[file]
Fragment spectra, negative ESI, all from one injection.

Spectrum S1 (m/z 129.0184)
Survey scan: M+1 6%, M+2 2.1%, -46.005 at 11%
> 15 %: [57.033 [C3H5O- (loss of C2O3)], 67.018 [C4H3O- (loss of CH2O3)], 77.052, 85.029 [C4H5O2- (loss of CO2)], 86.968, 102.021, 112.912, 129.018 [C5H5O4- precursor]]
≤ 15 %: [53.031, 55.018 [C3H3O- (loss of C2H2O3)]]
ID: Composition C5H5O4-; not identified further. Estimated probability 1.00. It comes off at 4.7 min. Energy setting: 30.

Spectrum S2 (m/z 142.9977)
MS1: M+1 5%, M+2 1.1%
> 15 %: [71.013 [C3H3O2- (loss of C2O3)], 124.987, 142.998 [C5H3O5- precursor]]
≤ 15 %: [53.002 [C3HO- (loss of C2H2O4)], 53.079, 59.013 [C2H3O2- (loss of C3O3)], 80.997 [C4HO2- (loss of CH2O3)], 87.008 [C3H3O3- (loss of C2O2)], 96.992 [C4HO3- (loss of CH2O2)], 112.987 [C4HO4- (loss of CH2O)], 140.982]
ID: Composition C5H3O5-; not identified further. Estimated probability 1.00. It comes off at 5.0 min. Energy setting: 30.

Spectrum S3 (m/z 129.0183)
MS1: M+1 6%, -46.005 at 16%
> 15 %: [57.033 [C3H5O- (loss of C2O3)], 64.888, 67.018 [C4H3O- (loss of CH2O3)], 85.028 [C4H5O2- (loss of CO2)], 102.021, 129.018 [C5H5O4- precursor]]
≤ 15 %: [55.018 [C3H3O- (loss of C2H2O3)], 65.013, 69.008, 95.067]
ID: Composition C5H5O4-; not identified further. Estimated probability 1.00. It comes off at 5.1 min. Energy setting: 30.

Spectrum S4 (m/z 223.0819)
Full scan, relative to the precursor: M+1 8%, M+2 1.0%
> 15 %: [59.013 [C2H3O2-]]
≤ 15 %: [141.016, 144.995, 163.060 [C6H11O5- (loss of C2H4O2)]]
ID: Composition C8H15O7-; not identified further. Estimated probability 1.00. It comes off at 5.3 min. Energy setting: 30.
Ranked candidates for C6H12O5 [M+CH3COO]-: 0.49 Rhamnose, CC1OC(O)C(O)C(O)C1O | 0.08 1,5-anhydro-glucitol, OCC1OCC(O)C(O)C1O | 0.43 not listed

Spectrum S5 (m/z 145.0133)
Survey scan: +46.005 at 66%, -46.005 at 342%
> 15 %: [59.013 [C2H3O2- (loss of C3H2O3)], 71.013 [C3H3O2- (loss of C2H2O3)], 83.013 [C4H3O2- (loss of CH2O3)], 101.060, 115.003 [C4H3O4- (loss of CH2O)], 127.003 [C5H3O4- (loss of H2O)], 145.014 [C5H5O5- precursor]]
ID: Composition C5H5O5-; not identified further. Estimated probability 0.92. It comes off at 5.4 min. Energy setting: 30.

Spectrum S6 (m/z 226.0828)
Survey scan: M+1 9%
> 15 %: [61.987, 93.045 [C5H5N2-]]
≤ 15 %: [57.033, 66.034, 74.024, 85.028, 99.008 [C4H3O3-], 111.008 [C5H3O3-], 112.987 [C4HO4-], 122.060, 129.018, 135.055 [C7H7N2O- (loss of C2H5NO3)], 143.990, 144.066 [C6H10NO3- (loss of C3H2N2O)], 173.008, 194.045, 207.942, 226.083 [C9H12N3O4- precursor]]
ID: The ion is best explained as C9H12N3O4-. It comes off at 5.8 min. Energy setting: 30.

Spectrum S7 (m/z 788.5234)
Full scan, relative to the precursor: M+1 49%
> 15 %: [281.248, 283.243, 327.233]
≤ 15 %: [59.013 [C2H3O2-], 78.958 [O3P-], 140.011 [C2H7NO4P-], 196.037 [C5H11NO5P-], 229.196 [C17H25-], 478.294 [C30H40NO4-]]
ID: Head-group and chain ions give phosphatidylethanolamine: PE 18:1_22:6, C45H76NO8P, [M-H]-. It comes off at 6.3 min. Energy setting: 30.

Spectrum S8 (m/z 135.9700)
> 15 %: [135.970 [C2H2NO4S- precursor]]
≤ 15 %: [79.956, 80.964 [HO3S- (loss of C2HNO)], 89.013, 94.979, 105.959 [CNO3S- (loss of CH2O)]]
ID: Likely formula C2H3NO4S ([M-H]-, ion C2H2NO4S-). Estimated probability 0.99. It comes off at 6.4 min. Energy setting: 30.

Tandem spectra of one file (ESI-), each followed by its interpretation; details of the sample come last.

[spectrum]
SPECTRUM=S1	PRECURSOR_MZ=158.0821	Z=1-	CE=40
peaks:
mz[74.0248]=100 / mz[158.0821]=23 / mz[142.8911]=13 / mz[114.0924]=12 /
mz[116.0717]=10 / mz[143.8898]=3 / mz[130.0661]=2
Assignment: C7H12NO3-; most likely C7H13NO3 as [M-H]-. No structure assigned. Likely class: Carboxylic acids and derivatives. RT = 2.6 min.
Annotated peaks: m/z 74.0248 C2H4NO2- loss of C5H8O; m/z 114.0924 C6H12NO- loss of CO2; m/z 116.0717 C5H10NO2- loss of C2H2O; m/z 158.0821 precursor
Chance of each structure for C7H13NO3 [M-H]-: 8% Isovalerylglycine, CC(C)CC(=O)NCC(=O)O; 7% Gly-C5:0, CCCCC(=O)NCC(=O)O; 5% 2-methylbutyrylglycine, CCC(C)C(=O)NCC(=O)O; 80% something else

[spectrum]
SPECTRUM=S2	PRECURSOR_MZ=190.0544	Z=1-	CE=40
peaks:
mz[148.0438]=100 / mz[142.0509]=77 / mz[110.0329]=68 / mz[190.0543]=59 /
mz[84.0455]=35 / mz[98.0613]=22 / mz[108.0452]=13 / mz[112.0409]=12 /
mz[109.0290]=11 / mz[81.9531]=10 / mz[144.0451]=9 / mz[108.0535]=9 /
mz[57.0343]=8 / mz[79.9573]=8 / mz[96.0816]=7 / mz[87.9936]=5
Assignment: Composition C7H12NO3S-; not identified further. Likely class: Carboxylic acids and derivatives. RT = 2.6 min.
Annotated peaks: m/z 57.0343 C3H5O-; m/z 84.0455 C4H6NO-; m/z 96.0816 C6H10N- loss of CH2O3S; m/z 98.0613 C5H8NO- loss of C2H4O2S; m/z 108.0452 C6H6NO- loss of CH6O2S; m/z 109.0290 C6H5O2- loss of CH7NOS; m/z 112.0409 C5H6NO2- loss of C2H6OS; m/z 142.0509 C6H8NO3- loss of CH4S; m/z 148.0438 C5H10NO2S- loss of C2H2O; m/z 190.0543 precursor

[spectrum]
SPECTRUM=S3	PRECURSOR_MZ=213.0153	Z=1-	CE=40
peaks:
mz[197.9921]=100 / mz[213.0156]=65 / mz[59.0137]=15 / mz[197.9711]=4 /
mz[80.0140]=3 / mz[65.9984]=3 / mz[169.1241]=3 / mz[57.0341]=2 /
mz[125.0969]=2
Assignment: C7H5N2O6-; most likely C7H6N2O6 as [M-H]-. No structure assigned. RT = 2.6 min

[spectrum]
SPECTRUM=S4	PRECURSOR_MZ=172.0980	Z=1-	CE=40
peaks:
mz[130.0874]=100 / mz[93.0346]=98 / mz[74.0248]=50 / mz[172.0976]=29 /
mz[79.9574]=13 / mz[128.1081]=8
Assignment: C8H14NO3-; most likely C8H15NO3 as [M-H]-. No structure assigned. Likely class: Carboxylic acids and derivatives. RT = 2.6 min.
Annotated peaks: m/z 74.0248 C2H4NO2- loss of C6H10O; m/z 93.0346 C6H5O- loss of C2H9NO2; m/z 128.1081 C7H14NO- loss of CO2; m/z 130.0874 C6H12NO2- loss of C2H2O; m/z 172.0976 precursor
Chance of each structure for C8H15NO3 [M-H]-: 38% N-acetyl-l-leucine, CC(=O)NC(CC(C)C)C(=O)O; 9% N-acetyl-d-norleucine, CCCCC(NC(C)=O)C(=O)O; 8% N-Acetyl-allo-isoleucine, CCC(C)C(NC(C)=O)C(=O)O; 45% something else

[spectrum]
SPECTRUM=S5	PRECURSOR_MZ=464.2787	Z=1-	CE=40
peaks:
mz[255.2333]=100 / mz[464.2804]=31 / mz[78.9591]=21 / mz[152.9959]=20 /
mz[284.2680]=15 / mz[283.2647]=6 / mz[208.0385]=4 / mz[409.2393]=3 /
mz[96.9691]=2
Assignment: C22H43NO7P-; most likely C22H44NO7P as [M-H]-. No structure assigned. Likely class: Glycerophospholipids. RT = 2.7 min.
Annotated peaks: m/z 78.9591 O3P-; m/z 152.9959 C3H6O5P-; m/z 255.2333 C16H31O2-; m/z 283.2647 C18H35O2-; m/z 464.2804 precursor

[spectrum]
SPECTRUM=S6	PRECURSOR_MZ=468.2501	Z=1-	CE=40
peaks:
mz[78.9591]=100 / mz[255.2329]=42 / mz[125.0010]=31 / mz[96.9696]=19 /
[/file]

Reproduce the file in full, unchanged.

Fragment spectra, negative ESI, all from one injection.

Spectrum S1 (m/z 129.0184)
Survey scan: M+1 6%, M+2 2.1%, -46.005 at 11%
> 15 %: [57.033 [C3H5O- (loss of C2O3)], 67.018 [C4H3O- (loss of CH2O3)], 77.052, 85.029 [C4H5O2- (loss of CO2)], 86.968, 102.021, 112.912, 129.018 [C5H5O4- precursor]]
≤ 15 %: [53.031, 55.018 [C3H3O- (loss of C2H2O3)]]
ID: Composition C5H5O4-; not identified further. Estimated probability 1.00. It comes off at 4.7 min. Energy setting: 30.

Spectrum S2 (m/z 142.9977)
MS1: M+1 5%, M+2 1.1%
> 15 %: [71.013 [C3H3O2- (loss of C2O3)], 124.987, 142.998 [C5H3O5- precursor]]
≤ 15 %: [53.002 [C3HO- (loss of C2H2O4)], 53.079, 59.013 [C2H3O2- (loss of C3O3)], 80.997 [C4HO2- (loss of CH2O3)], 87.008 [C3H3O3- (loss of C2O2)], 96.992 [C4HO3- (loss of CH2O2)], 112.987 [C4HO4- (loss of CH2O)], 140.982]
ID: Composition C5H3O5-; not identified further. Estimated probability 1.00. It comes off at 5.0 min. Energy setting: 30.

Spectrum S3 (m/z 129.0183)
MS1: M+1 6%, -46.005 at 16%
> 15 %: [57.033 [C3H5O- (loss of C2O3)], 64.888, 67.018 [C4H3O- (loss of CH2O3)], 85.028 [C4H5O2- (loss of CO2)], 102.021, 129.018 [C5H5O4- precursor]]
≤ 15 %: [55.018 [C3H3O- (loss of C2H2O3)], 65.013, 69.008, 95.067]
ID: Composition C5H5O4-; not identified further. Estimated probability 1.00. It comes off at 5.1 min. Energy setting: 30.

Spectrum S4 (m/z 223.0819)
Full scan, relative to the precursor: M+1 8%, M+2 1.0%
> 15 %: [59.013 [C2H3O2-]]
≤ 15 %: [141.016, 144.995, 163.060 [C6H11O5- (loss of C2H4O2)]]
ID: Composition C8H15O7-; not identified further. Estimated probability 1.00. It comes off at 5.3 min. Energy setting: 30.
Ranked candidates for C6H12O5 [M+CH3COO]-: 0.49 Rhamnose, CC1OC(O)C(O)C(O)C1O | 0.08 1,5-anhydro-glucitol, OCC1OCC(O)C(O)C1O | 0.43 not listed

Spectrum S5 (m/z 145.0133)
Survey scan: +46.005 at 66%, -46.005 at 342%
> 15 %: [59.013 [C2H3O2- (loss of C3H2O3)], 71.013 [C3H3O2- (loss of C2H2O3)], 83.013 [C4H3O2- (loss of CH2O3)], 101.060, 115.003 [C4H3O4- (loss of CH2O)], 127.003 [C5H3O4- (loss of H2O)], 145.014 [C5H5O5- precursor]]
ID: Composition C5H5O5-; not identified further. Estimated probability 0.92. It comes off at 5.4 min. Energy setting: 30.

Spectrum S6 (m/z 226.0828)
Survey scan: M+1 9%
> 15 %: [61.987, 93.045 [C5H5N2-]]
≤ 15 %: [57.033, 66.034, 74.024, 85.028, 99.008 [C4H3O3-], 111.008 [C5H3O3-], 112.987 [C4HO4-], 122.060, 129.018, 135.055 [C7H7N2O- (loss of C2H5NO3)], 143.990, 144.066 [C6H10NO3- (loss of C3H2N2O)], 173.008, 194.045, 207.942, 226.083 [C9H12N3O4- precursor]]
ID: The ion is best explained as C9H12N3O4-. It comes off at 5.8 min. Energy setting: 30.

Spectrum S7 (m/z 788.5234)
Full scan, relative to the precursor: M+1 49%
> 15 %: [281.248, 283.243, 327.233]
≤ 15 %: [59.013 [C2H3O2-], 78.958 [O3P-], 140.011 [C2H7NO4P-], 196.037 [C5H11NO5P-], 229.196 [C17H25-], 478.294 [C30H40NO4-]]
ID: Head-group and chain ions give phosphatidylethanolamine: PE 18:1_22:6, C45H76NO8P, [M-H]-. It comes off at 6.3 min. Energy setting: 30.

Spectrum S8 (m/z 135.9700)
> 15 %: [135.970 [C2H2NO4S- precursor]]
≤ 15 %: [79.956, 80.964 [HO3S- (loss of C2HNO)], 89.013, 94.979, 105.959 [CNO3S- (loss of CH2O)]]
ID: Likely formula C2H3NO4S ([M-H]-, ion C2H2NO4S-). Estimated probability 0.99. It comes off at 6.4 min. Energy setting: 30.

Tandem spectra of one file (ESI-), each followed by its interpretation; details of the sample come last.

[spectrum]
SPECTRUM=S1	PRECURSOR_MZ=158.0821	Z=1-	CE=40
peaks:
mz[74.0248]=100 / mz[158.0821]=23 / mz[142.8911]=13 / mz[114.0924]=12 /
mz[116.0717]=10 / mz[143.8898]=3 / mz[130.0661]=2
Assignment: C7H12NO3-; most likely C7H13NO3 as [M-H]-. No structure assigned. Likely class: Carboxylic acids and derivatives. RT = 2.6 min.
Annotated peaks: m/z 74.0248 C2H4NO2- loss of C5H8O; m/z 114.0924 C6H12NO- loss of CO2; m/z 116.0717 C5H10NO2- loss of C2H2O; m/z 158.0821 precursor
Chance of each structure for C7H13NO3 [M-H]-: 8% Isovalerylglycine, CC(C)CC(=O)NCC(=O)O; 7% Gly-C5:0, CCCCC(=O)NCC(=O)O; 5% 2-methylbutyrylglycine, CCC(C)C(=O)NCC(=O)O; 80% something else

[spectrum]
SPECTRUM=S2	PRECURSOR_MZ=190.0544	Z=1-	CE=40
peaks:
mz[148.0438]=100 / mz[142.0509]=77 / mz[110.0329]=68 / mz[190.0543]=59 /
mz[84.0455]=35 / mz[98.0613]=22 / mz[108.0452]=13 / mz[112.0409]=12 /
mz[109.0290]=11 / mz[81.9531]=10 / mz[144.0451]=9 / mz[108.0535]=9 /
mz[57.0343]=8 / mz[79.9573]=8 / mz[96.0816]=7 / mz[87.9936]=5
Assignment: Composition C7H12NO3S-; not identified further. Likely class: Carboxylic acids and derivatives. RT = 2.6 min.
Annotated peaks: m/z 57.0343 C3H5O-; m/z 84.0455 C4H6NO-; m/z 96.0816 C6H10N- loss of CH2O3S; m/z 98.0613 C5H8NO- loss of C2H4O2S; m/z 108.0452 C6H6NO- loss of CH6O2S; m/z 109.0290 C6H5O2- loss of CH7NOS; m/z 112.0409 C5H6NO2- loss of C2H6OS; m/z 142.0509 C6H8NO3- loss of CH4S; m/z 148.0438 C5H10NO2S- loss of C2H2O; m/z 190.0543 precursor

[spectrum]
SPECTRUM=S3	PRECURSOR_MZ=213.0153	Z=1-	CE=40
peaks:
mz[197.9921]=100 / mz[213.0156]=65 / mz[59.0137]=15 / mz[197.9711]=4 /
mz[80.0140]=3 / mz[65.9984]=3 / mz[169.1241]=3 / mz[57.0341]=2 /
mz[125.0969]=2
Assignment: C7H5N2O6-; most likely C7H6N2O6 as [M-H]-. No structure assigned. RT = 2.6 min

[spectrum]
SPECTRUM=S4	PRECURSOR_MZ=172.0980	Z=1-	CE=40
peaks:
mz[130.0874]=100 / mz[93.0346]=98 / mz[74.0248]=50 / mz[172.0976]=29 /
mz[79.9574]=13 / mz[128.1081]=8
Assignment: C8H14NO3-; most likely C8H15NO3 as [M-H]-. No structure assigned. Likely class: Carboxylic acids and derivatives. RT = 2.6 min.
Annotated peaks: m/z 74.0248 C2H4NO2- loss of C6H10O; m/z 93.0346 C6H5O- loss of C2H9NO2; m/z 128.1081 C7H14NO- loss of CO2; m/z 130.0874 C6H12NO2- loss of C2H2O; m/z 172.0976 precursor
Chance of each structure for C8H15NO3 [M-H]-: 38% N-acetyl-l-leucine, CC(=O)NC(CC(C)C)C(=O)O; 9% N-acetyl-d-norleucine, CCCCC(NC(C)=O)C(=O)O; 8% N-Acetyl-allo-isoleucine, CCC(C)C(NC(C)=O)C(=O)O; 45% something else

[spectrum]
SPECTRUM=S5	PRECURSOR_MZ=464.2787	Z=1-	CE=40
peaks:
mz[255.2333]=100 / mz[464.2804]=31 / mz[78.9591]=21 / mz[152.9959]=20 /
mz[284.2680]=15 / mz[283.2647]=6 / mz[208.0385]=4 / mz[409.2393]=3 /
mz[96.9691]=2
Assignment: C22H43NO7P-; most likely C22H44NO7P as [M-H]-. No structure assigned. Likely class: Glycerophospholipids. RT = 2.7 min.
Annotated peaks: m/z 78.9591 O3P-; m/z 152.9959 C3H6O5P-; m/z 255.2333 C16H31O2-; m/z 283.2647 C18H35O2-; m/z 464.2804 precursor

[spectrum]
SPECTRUM=S6	PRECURSOR_MZ=468.2501	Z=1-	CE=40
peaks:
mz[78.9591]=100 / mz[255.2329]=42 / mz[125.0010]=31 / mz[96.9696]=19 /